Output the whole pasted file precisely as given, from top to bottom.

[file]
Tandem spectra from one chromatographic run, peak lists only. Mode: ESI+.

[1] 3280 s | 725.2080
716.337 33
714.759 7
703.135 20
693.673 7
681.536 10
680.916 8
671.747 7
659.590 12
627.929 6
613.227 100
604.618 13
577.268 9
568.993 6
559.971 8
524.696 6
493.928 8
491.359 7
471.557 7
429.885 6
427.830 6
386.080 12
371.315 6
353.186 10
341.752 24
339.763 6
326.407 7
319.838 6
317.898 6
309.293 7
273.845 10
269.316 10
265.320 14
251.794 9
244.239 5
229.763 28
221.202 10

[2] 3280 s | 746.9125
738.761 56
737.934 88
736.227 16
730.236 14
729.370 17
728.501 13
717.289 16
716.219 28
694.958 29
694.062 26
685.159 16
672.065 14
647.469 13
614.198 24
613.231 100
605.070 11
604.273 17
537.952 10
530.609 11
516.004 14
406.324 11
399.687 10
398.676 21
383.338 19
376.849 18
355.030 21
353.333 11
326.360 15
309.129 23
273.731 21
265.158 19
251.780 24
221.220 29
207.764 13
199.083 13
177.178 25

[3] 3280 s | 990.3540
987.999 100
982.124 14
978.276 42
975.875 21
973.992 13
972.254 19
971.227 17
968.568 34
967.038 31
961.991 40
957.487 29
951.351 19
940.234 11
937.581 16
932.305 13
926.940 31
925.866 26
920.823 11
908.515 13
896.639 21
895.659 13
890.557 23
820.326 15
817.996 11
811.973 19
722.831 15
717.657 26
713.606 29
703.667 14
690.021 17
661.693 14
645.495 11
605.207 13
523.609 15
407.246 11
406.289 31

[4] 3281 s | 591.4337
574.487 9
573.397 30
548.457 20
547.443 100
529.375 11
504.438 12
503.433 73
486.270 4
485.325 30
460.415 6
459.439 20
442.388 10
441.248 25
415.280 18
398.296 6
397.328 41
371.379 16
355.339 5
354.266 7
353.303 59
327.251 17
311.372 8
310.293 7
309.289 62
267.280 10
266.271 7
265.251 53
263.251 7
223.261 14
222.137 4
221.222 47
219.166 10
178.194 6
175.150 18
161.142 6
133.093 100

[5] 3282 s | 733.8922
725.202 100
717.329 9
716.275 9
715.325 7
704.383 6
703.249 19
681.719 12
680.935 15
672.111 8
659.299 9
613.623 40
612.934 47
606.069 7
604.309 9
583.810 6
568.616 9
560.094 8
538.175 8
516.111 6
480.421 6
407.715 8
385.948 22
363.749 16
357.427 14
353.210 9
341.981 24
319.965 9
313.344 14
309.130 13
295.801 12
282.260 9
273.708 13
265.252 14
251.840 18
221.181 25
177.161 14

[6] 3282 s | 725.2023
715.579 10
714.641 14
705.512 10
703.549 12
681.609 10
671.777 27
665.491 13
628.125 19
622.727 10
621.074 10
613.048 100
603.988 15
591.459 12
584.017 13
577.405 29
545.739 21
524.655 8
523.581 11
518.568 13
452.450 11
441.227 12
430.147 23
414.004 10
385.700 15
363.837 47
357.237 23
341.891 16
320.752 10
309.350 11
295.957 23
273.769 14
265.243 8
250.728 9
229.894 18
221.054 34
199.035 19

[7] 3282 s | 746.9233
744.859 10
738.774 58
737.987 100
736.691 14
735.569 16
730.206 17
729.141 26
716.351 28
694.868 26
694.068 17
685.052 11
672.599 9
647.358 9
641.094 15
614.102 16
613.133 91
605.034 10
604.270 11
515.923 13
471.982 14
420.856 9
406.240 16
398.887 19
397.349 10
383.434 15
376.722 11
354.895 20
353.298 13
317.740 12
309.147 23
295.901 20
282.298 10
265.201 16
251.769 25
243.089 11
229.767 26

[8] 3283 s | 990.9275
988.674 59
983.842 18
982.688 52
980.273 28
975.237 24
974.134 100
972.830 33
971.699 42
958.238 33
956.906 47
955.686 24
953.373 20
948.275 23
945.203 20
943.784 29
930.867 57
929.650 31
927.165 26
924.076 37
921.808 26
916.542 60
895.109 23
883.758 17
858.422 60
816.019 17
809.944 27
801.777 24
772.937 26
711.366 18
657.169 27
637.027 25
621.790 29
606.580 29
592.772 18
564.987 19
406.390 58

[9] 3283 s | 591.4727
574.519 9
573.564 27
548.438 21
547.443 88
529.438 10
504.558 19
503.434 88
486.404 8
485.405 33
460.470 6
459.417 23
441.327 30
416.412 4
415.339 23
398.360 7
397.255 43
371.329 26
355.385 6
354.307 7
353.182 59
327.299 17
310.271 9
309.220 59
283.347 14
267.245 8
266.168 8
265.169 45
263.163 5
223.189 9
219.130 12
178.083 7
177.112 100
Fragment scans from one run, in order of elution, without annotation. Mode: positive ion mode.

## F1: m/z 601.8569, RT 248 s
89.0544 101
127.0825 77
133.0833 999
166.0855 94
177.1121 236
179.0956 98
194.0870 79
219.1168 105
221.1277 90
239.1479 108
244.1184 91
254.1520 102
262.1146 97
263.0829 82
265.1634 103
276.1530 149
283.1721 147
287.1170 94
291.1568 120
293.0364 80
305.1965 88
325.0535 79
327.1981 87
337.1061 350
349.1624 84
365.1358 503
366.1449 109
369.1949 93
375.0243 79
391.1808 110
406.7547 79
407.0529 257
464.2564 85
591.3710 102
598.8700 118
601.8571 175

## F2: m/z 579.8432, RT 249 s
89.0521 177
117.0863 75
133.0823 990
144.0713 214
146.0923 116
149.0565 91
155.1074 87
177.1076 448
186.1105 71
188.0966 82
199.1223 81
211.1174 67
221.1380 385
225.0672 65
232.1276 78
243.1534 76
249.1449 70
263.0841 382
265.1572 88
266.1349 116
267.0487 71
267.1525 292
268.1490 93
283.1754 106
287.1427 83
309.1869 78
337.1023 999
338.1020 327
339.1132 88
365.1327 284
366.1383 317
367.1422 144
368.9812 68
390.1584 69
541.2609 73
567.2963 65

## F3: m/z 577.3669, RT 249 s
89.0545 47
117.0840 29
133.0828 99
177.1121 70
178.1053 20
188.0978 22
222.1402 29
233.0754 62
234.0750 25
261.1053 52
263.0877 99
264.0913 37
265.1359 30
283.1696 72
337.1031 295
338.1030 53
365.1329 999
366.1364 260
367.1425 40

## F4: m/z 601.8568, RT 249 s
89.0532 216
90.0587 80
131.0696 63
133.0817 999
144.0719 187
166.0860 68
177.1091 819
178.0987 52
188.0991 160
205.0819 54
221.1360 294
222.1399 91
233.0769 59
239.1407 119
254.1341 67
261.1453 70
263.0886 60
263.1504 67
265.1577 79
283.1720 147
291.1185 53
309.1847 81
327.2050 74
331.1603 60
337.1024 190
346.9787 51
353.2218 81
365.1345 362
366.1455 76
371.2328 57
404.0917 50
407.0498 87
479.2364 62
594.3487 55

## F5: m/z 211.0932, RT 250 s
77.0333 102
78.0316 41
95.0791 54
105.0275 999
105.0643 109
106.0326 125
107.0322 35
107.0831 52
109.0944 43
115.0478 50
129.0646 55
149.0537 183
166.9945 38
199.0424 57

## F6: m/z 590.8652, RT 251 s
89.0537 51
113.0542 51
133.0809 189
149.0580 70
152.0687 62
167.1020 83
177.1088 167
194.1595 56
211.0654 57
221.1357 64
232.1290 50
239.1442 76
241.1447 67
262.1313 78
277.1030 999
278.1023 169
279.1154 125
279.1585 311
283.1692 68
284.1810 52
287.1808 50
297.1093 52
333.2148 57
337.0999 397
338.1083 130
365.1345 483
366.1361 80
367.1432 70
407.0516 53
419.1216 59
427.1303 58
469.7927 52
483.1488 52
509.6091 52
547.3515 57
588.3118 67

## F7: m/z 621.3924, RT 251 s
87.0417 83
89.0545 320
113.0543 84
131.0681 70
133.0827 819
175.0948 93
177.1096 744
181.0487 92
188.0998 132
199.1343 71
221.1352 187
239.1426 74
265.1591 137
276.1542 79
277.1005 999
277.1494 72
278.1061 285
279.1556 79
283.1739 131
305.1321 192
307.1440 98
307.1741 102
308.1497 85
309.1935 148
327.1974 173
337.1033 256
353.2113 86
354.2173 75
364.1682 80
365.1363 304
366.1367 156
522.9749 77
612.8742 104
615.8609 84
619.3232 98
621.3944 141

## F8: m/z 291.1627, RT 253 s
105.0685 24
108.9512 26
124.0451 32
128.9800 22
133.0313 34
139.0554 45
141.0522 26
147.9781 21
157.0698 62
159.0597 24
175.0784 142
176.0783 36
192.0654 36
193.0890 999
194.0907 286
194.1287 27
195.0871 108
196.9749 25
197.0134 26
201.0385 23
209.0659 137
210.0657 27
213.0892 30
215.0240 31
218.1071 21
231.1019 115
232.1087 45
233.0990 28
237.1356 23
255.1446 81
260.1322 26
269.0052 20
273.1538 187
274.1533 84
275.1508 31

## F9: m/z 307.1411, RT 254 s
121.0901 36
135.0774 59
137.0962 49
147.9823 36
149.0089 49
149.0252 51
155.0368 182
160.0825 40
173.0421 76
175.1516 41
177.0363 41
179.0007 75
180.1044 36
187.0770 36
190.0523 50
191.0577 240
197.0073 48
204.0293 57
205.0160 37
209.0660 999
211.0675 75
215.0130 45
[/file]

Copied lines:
Tandem spectra from one chromatographic run, peak lists only. Mode: ESI+.

[1] 3280 s | 725.2080
716.337 33
714.759 7
703.135 20
693.673 7
681.536 10
680.916 8
671.747 7
659.590 12
627.929 6
613.227 100
604.618 13
577.268 9
568.993 6
559.971 8
524.696 6
493.928 8
491.359 7
471.557 7
429.885 6
427.830 6
386.080 12
371.315 6
353.186 10
341.752 24
339.763 6
326.407 7
319.838 6
317.898 6
309.293 7
273.845 10
269.316 10
265.320 14
251.794 9
244.239 5
229.763 28
221.202 10

[2] 3280 s | 746.9125
738.761 56
737.934 88
736.227 16
730.236 14
729.370 17
728.501 13
717.289 16
716.219 28
694.958 29
694.062 26
685.159 16
672.065 14
647.469 13
614.198 24
613.231 100
605.070 11
604.273 17
537.952 10
530.609 11
516.004 14
406.324 11
399.687 10
398.676 21
383.338 19
376.849 18
355.030 21
353.333 11
326.360 15
309.129 23
273.731 21
265.158 19
251.780 24
221.220 29
207.764 13
199.083 13
177.178 25

[3] 3280 s | 990.3540
987.999 100
982.124 14
978.276 42
975.875 21
973.992 13
972.254 19
971.227 17
968.568 34
967.038 31
961.991 40
957.487 29
951.351 19
940.234 11
937.581 16
932.305 13
926.940 31
925.866 26
920.823 11
908.515 13
896.639 21
895.659 13
890.557 23
820.326 15
817.996 11
811.973 19
722.831 15
717.657 26
713.606 29
703.667 14
690.021 17
661.693 14
645.495 11
605.207 13
523.609 15
407.246 11
406.289 31

[4] 3281 s | 591.4337
574.487 9
573.397 30
548.457 20
547.443 100
529.375 11
504.438 12
503.433 73
486.270 4
485.325 30
460.415 6
459.439 20
442.388 10
441.248 25
415.280 18
398.296 6
397.328 41
371.379 16
355.339 5
354.266 7
353.303 59
327.251 17
311.372 8
310.293 7
309.289 62
267.280 10
266.271 7
265.251 53
263.251 7
223.261 14
222.137 4
221.222 47
219.166 10
178.194 6
175.150 18
161.142 6
133.093 100

[5] 3282 s | 733.8922
725.202 100
717.329 9
716.275 9
715.325 7
704.383 6
703.249 19
681.719 12
680.935 15
672.111 8
659.299 9
613.623 40
612.934 47
606.069 7
604.309 9
583.810 6
568.616 9
560.094 8
538.175 8
516.111 6
480.421 6
407.715 8
385.948 22
363.749 16
357.427 14
353.210 9
341.981 24
319.965 9
313.344 14
309.130 13
295.801 12
282.260 9
273.708 13
265.252 14
251.840 18
221.181 25
177.161 14

[6] 3282 s | 725.2023
715.579 10
714.641 14
705.512 10
703.549 12
681.609 10
671.777 27
665.491 13
628.125 19
622.727 10
621.074 10
613.048 100
603.988 15
591.459 12
584.017 13
577.405 29
545.739 21
524.655 8
523.581 11
518.568 13
452.450 11
441.227 12
430.147 23
414.004 10
385.700 15
363.837 47
357.237 23
341.891 16
320.752 10
309.350 11
295.957 23
273.769 14
265.243 8
250.728 9
229.894 18
221.054 34
199.035 19

[7] 3282 s | 746.9233
744.859 10
738.774 58
737.987 100
736.691 14
735.569 16
730.206 17
729.141 26
716.351 28
694.868 26
694.068 17
685.052 11
672.599 9
647.358 9
641.094 15
614.102 16
613.133 91
605.034 10
604.270 11
515.923 13
471.982 14
420.856 9
406.240 16
398.887 19
397.349 10
383.434 15
376.722 11
354.895 20
353.298 13
317.740 12
309.147 23
295.901 20
282.298 10
265.201 16
251.769 25
243.089 11
229.767 26

[8] 3283 s | 990.9275
988.674 59
983.842 18
982.688 52
980.273 28
975.237 24
974.134 100
972.830 33
971.699 42
958.238 33
956.906 47
955.686 24
953.373 20
948.275 23
945.203 20
943.784 29
930.867 57
929.650 31
927.165 26
924.076 37
921.808 26
916.542 60
895.109 23
883.758 17
858.422 60
816.019 17
809.944 27
801.777 24
772.937 26
711.366 18
657.169 27
637.027 25
621.790 29
606.580 29
592.772 18
564.987 19
406.390 58

[9] 3283 s | 591.4727
574.519 9
573.564 27
548.438 21
547.443 88
529.438 10
504.558 19
503.434 88
486.404 8
485.405 33
460.470 6
459.417 23
441.327 30
416.412 4
415.339 23
398.360 7
397.255 43
371.329 26
355.385 6
354.307 7
353.182 59
327.299 17
310.271 9
309.220 59
283.347 14
267.245 8
266.168 8
265.169 45
263.163 5
223.189 9
219.130 12
178.083 7
177.112 100
Fragment scans from one run, in order of elution, without annotation. Mode: positive ion mode.

## F1: m/z 601.8569, RT 248 s
89.0544 101
127.0825 77
133.0833 999
166.0855 94
177.1121 236
179.0956 98
194.0870 79
219.1168 105
221.1277 90
239.1479 108
244.1184 91
254.1520 102
262.1146 97
263.0829 82
265.1634 103
276.1530 149
283.1721 147
287.1170 94
291.1568 120
293.0364 80
305.1965 88
325.0535 79
327.1981 87
337.1061 350
349.1624 84
365.1358 503
366.1449 109
369.1949 93
375.0243 79
391.1808 110
406.7547 79
407.0529 257
464.2564 85
591.3710 102
598.8700 118
601.8571 175

## F2: m/z 579.8432, RT 249 s
89.0521 177
117.0863 75
133.0823 990
144.0713 214
146.0923 116
149.0565 91
155.1074 87
177.1076 448
186.1105 71
188.0966 82
199.1223 81
211.1174 67
221.1380 385
225.0672 65
232.1276 78
243.1534 76
249.1449 70
263.0841 382
265.1572 88
266.1349 116
267.0487 71
267.1525 292
268.1490 93
283.1754 106
287.1427 83
309.1869 78
337.1023 999
338.1020 327
339.1132 88
365.1327 284
366.1383 317
367.1422 144
368.9812 68
390.1584 69
541.2609 73
567.2963 65

## F3: m/z 577.3669, RT 249 s
89.0545 47
117.0840 29
133.0828 99
177.1121 70
178.1053 20
188.0978 22
222.1402 29
233.0754 62
234.0750 25
261.1053 52
263.0877 99
264.0913 37
265.1359 30
283.1696 72
337.1031 295
338.1030 53
365.1329 999
366.1364 260
367.1425 40

## F4: m/z 601.8568, RT 249 s
89.0532 216
90.0587 80
131.0696 63
133.0817 999
144.0719 187
166.0860 68
177.1091 819
178.0987 52
188.0991 160
205.0819 54
221.1360 294
222.1399 91
233.0769 59
239.1407 119
254.1341 67
261.1453 70
263.0886 60
263.1504 67
265.1577 79
283.1720 147
291.1185 53
309.1847 81
327.2050 74
331.1603 60
337.1024 190
346.9787 51
353.2218 81
365.1345 362
366.1455 76
371.2328 57
404.0917 50
407.0498 87
479.2364 62
594.3487 55

## F5: m/z 211.0932, RT 250 s
77.0333 102
78.0316 41
95.0791 54
105.0275 999
105.0643 109
106.0326 125
107.0322 35
107.0831 52
109.0944 43
115.0478 50
129.0646 55
149.0537 183
166.9945 38
199.0424 57

## F6: m/z 590.8652, RT 251 s
89.0537 51
113.0542 51
133.0809 189
149.0580 70
152.0687 62
167.1020 83
177.1088 167
194.1595 56
211.0654 57
221.1357 64
232.1290 50
239.1442 76
241.1447 67
262.1313 78
277.1030 999
278.1023 169
279.1154 125
279.1585 311
283.1692 68
284.1810 52
287.1808 50
297.1093 52
333.2148 57
337.0999 397
338.1083 130
365.1345 483
366.1361 80
367.1432 70
407.0516 53
419.1216 59
427.1303 58
469.7927 52
483.1488 52
509.6091 52
547.3515 57
588.3118 67

## F7: m/z 621.3924, RT 251 s
87.0417 83
89.0545 320
113.0543 84
131.0681 70
133.0827 819
175.0948 93
177.1096 744
181.0487 92
188.0998 132
199.1343 71
221.1352 187
239.1426 74
265.1591 137
276.1542 79
277.1005 999
277.1494 72
278.1061 285
279.1556 79
283.1739 131
305.1321 192
307.1440 98
307.1741 102
308.1497 85
309.1935 148
327.1974 173
337.1033 256
353.2113 86
354.2173 75
364.1682 80
365.1363 304
366.1367 156
522.9749 77
612.8742 104
615.8609 84
619.3232 98
621.3944 141

## F8: m/z 291.1627, RT 253 s
105.0685 24
108.9512 26
124.0451 32
128.9800 22
133.0313 34
139.0554 45
141.0522 26
147.9781 21
157.0698 62
159.0597 24
175.0784 142
176.0783 36
192.0654 36
193.0890 999
194.0907 286
194.1287 27
195.0871 108
196.9749 25
197.0134 26
201.0385 23
209.0659 137
210.0657 27
213.0892 30
215.0240 31
218.1071 21
231.1019 115
232.1087 45
233.0990 28
237.1356 23
255.1446 81
260.1322 26
269.0052 20
273.1538 187
274.1533 84
275.1508 31

## F9: m/z 307.1411, RT 254 s
121.0901 36
135.0774 59
137.0962 49
147.9823 36
149.0089 49
149.0252 51
155.0368 182
160.0825 40
173.0421 76
175.1516 41
177.0363 41
179.0007 75
180.1044 36
187.0770 36
190.0523 50
191.0577 240
197.0073 48
204.0293 57
205.0160 37
209.0660 999
211.0675 75
215.0130 45